Katherine currently serves as the Senior Director of Facilitation & Training at Flamboyan Foundation, a family foundation dedicated to improving student outcomes by promoting effective family engagement across D.C. public and public charter schools. At Flamboyan, Katherine is responsible for the oversight and implementation of all teacher-facing professional development, including managing a cohort of teacher and parent trainers who facilitate trainings on behalf of the organization. In addition, Katherine recently piloted a Family & Teacher Advisory Group at Flamboyan, and sits as co-chair to the Equity Working Group. Prior to joining Flamboyan, Katherine worked at D.C. Public Schools (DCPS) as a Master Educator, evaluating and supporting early childhood and language acquisition teachers across the district. During her time at DCPS, Katherine also served on the Race & Equity Planning Committee and led a variety of professional development sessions for central office staff as well as school-based educators. While her most recent work is centered around professional development and facilitation, Katherine also carries teaching experience having worked as a Primary English teacher at LAMB PCS. In addition, she has experience opening a charter school (from drafting an application to securing a $250k initial operating grant); Katherine served on the founding board and was Director of Student and Family Services for a local Montessori charter school.
Katherine has lived in Washington D.C. for almost 17 years and has dedicated herself to public education in the district for the last 14, after graduating from The George Washington University with a degree in Criminal Justice. She brings a unique perspective to her work, coming from a social justice-oriented, bilingual, early childhood, Montessori background and having worked in both DCPS and DC Public Charter Schools across the district. Katherine's greatest joy is witnessing the moment a child discovers they can read! In addition, she is the proud mother of two elementary school-aged children, both of whom attend DCPS. Katherine and her family enjoy camping, reading, cooking, and playing with their dogs.
Roxana’s experience as an immigrant has shaped her outlook and contributions in the area of community development, policy and advocacy. Education is at the heart of Roxana’s upbringing. Her grandmother was a teacher and principal and her mother an early learning and after-school teacher. Roxana came to the US from El Salvador with her siblings at age 12, not knowing any English. She became a Frederick Douglass Scholar at American University, where she majored in International Studies and minored in French. She was a small business owner in DC, served as Secretary and founding board member of the Latino Economic Development Corporation (LEDC). As a founding member of the DC Latino Civil Rights Task Force, she took part in board trainings provided by the National Council of La Raza (now UnidosUS). She was also appointed to serve on the DC Mayor's Commission on Latino Community Development. She earned her master’s from the McCourt School of Public Policy at Georgetown University.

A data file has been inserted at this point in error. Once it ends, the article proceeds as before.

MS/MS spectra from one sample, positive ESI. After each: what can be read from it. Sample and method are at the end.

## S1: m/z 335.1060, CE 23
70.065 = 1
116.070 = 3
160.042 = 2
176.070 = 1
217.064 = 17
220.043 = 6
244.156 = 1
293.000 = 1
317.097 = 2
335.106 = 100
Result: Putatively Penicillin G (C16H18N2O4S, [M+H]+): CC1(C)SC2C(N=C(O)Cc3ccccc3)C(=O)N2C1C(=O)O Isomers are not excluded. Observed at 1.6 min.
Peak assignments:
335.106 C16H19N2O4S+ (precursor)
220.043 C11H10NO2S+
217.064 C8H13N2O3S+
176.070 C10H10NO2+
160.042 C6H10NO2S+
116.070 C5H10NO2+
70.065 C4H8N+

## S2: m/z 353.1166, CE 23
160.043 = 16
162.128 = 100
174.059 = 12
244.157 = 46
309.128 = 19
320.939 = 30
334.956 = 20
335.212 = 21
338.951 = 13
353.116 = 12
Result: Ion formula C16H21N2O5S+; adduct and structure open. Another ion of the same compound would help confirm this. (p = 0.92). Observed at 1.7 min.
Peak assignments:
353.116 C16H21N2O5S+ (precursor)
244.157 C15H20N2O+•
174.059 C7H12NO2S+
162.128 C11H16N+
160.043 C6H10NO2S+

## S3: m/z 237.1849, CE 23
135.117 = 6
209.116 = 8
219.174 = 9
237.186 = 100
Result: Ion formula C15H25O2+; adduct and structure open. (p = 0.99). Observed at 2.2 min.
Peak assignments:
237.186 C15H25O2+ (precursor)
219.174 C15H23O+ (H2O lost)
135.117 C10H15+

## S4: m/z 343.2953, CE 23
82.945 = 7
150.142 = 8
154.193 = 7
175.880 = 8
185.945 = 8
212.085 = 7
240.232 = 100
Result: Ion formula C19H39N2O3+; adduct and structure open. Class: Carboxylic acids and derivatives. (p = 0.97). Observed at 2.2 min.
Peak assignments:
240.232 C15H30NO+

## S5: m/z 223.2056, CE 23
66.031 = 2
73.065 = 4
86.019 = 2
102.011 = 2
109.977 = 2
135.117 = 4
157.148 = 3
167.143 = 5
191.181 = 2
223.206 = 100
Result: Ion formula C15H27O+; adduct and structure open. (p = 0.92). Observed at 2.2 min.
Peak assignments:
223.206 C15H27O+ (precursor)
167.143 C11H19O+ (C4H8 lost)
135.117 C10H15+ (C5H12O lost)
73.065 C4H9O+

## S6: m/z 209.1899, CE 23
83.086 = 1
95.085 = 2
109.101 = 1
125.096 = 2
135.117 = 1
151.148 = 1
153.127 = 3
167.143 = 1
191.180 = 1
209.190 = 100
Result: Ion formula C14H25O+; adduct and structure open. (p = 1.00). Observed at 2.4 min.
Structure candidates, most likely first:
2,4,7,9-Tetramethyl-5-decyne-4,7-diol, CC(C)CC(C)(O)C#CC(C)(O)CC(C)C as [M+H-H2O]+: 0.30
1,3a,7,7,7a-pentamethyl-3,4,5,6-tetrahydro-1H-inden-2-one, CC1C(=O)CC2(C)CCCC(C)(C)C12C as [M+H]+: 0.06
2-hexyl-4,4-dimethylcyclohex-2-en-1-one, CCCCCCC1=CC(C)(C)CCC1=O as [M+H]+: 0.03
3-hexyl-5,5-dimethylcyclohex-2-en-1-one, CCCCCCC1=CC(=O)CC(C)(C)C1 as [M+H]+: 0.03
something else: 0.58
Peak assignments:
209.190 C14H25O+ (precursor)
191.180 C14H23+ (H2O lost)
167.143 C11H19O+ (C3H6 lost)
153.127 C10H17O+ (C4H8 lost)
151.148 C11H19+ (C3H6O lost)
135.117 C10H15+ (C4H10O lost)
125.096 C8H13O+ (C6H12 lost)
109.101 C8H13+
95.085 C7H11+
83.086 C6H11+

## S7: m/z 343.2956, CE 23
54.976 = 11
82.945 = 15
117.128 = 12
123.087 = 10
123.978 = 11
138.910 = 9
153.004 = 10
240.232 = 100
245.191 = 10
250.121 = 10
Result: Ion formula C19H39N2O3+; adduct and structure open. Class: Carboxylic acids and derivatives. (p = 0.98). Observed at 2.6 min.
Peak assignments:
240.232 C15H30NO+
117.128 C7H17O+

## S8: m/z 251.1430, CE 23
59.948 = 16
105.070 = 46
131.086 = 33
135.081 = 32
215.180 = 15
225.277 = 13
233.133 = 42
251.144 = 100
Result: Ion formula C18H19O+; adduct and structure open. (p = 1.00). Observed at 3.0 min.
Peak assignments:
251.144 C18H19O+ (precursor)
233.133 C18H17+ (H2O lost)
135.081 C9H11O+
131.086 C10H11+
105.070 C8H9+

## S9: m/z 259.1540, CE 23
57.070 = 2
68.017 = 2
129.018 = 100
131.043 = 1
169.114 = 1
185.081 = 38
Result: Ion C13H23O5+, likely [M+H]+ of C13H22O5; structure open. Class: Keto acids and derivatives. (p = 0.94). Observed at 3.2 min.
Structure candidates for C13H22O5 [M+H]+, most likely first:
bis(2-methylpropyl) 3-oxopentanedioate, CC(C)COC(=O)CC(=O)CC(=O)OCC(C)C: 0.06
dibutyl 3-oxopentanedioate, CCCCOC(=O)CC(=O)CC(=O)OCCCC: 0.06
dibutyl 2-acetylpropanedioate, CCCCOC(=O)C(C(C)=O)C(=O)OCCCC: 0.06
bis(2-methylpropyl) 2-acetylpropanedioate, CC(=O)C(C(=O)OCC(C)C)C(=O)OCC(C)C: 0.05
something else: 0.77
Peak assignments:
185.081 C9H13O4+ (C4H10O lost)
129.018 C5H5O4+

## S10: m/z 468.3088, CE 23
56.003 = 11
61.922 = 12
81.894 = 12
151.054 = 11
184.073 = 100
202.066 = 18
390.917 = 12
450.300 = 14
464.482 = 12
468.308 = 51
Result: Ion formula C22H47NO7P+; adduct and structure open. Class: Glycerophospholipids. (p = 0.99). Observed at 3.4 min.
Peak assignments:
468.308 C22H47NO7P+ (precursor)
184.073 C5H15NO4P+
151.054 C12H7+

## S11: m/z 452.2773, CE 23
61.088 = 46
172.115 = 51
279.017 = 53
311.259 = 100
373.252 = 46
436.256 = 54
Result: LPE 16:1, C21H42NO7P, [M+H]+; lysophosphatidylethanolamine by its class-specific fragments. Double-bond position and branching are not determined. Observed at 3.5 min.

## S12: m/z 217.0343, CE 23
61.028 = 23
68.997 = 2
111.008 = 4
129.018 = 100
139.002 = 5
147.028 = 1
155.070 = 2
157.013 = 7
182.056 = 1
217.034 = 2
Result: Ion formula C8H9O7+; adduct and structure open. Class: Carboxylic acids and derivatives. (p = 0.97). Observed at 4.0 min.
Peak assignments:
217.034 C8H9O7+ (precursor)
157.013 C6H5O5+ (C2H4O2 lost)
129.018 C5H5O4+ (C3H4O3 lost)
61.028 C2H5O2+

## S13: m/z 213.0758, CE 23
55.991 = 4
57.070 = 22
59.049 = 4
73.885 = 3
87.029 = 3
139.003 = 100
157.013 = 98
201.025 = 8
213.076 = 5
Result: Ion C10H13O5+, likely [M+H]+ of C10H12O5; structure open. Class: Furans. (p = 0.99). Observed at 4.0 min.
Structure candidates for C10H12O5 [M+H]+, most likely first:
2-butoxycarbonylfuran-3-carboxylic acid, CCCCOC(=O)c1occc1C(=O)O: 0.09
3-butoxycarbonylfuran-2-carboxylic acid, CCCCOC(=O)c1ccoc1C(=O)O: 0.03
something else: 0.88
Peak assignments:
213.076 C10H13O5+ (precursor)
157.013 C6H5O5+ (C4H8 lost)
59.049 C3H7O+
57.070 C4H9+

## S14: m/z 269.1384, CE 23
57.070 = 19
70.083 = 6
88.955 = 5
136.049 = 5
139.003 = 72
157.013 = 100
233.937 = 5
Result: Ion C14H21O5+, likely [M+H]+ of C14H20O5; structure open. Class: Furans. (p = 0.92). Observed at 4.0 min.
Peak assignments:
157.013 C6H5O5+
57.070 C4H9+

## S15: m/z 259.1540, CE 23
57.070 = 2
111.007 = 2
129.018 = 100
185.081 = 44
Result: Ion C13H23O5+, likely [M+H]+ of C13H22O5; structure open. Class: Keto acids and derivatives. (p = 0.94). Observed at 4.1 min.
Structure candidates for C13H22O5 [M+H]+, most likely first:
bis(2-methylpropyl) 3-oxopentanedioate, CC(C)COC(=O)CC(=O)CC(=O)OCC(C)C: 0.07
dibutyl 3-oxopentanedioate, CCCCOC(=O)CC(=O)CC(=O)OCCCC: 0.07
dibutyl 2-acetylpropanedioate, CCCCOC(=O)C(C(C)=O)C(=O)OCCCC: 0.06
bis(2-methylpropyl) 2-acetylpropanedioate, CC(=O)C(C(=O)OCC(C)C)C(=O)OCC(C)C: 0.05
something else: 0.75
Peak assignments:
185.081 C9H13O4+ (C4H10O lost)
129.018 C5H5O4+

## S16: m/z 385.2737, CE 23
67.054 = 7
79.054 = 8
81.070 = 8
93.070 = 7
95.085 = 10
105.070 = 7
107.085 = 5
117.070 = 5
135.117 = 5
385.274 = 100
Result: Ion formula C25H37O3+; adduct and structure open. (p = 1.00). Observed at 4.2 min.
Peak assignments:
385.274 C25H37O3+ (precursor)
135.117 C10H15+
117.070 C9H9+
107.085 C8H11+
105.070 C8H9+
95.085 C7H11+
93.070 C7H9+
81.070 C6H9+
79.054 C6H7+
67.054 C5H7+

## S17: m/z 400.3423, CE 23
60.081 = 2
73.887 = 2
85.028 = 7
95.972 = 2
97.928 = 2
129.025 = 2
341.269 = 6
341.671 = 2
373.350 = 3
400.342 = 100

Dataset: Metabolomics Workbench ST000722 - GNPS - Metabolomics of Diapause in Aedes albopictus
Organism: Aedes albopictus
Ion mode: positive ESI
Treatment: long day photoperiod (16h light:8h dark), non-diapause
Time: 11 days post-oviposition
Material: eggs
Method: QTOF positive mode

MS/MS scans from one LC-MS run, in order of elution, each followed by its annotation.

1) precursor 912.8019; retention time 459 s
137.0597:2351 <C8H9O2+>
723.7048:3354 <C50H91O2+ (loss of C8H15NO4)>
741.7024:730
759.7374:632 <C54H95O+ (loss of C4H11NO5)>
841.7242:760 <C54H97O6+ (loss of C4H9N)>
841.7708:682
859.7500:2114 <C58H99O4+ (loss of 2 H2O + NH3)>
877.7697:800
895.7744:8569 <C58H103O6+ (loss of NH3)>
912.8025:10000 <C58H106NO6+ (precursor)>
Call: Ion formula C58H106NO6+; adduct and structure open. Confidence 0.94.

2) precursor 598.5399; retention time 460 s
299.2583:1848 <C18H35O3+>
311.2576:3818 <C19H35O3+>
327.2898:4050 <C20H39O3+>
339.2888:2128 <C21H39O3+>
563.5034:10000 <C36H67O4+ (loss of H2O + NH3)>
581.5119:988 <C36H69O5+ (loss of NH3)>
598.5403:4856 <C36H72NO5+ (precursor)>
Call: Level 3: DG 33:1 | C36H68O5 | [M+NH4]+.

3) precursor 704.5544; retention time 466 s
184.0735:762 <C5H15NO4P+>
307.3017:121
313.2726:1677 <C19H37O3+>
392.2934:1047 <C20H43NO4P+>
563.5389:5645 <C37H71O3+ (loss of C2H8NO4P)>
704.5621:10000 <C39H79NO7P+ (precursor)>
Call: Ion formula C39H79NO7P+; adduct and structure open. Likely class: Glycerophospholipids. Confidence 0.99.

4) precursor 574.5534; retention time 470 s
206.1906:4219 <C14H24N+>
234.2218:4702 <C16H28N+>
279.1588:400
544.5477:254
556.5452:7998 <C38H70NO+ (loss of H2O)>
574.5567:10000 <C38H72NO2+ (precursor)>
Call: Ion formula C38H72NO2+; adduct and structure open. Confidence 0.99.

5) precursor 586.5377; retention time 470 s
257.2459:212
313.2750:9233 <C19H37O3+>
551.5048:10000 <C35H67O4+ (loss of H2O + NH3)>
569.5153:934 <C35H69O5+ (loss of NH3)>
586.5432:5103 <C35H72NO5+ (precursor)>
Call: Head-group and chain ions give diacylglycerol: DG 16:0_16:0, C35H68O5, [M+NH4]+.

Roxana's professional experience includes working with Congress on domestic and international poverty issues at the US Conference of Catholic Bishops. She went to serve as deputy director of the USDA's Center for Faith-based and Neighborhood Partnerships as part of the Obama Administration, where she worked with nonprofits, including public charter schools, promoting access to nutrition and healthy communities. Most recently, she served as the first director of Hispanic engagement at the literacy nonprofit, First Book, helping the social enterprise close the educational equity gap by increasing access and curating a selection of culturally and linguistically diverse books and educational resources, growing its membership base by 333% in the first year to a network of educators serving children from low-resource communities that is now 47% Latino-serving. Roxana is passionate about social justice and civic engagement. She enjoys time with her son Emilio and daughter Camilla, who wants to teach English in middle school and is currently a freshman at St. Mary's College of Maryland. Roxana enjoys time with family and friends. She loves reading nonfiction, watching international films, going to the theater and visiting museums and botanical gardens.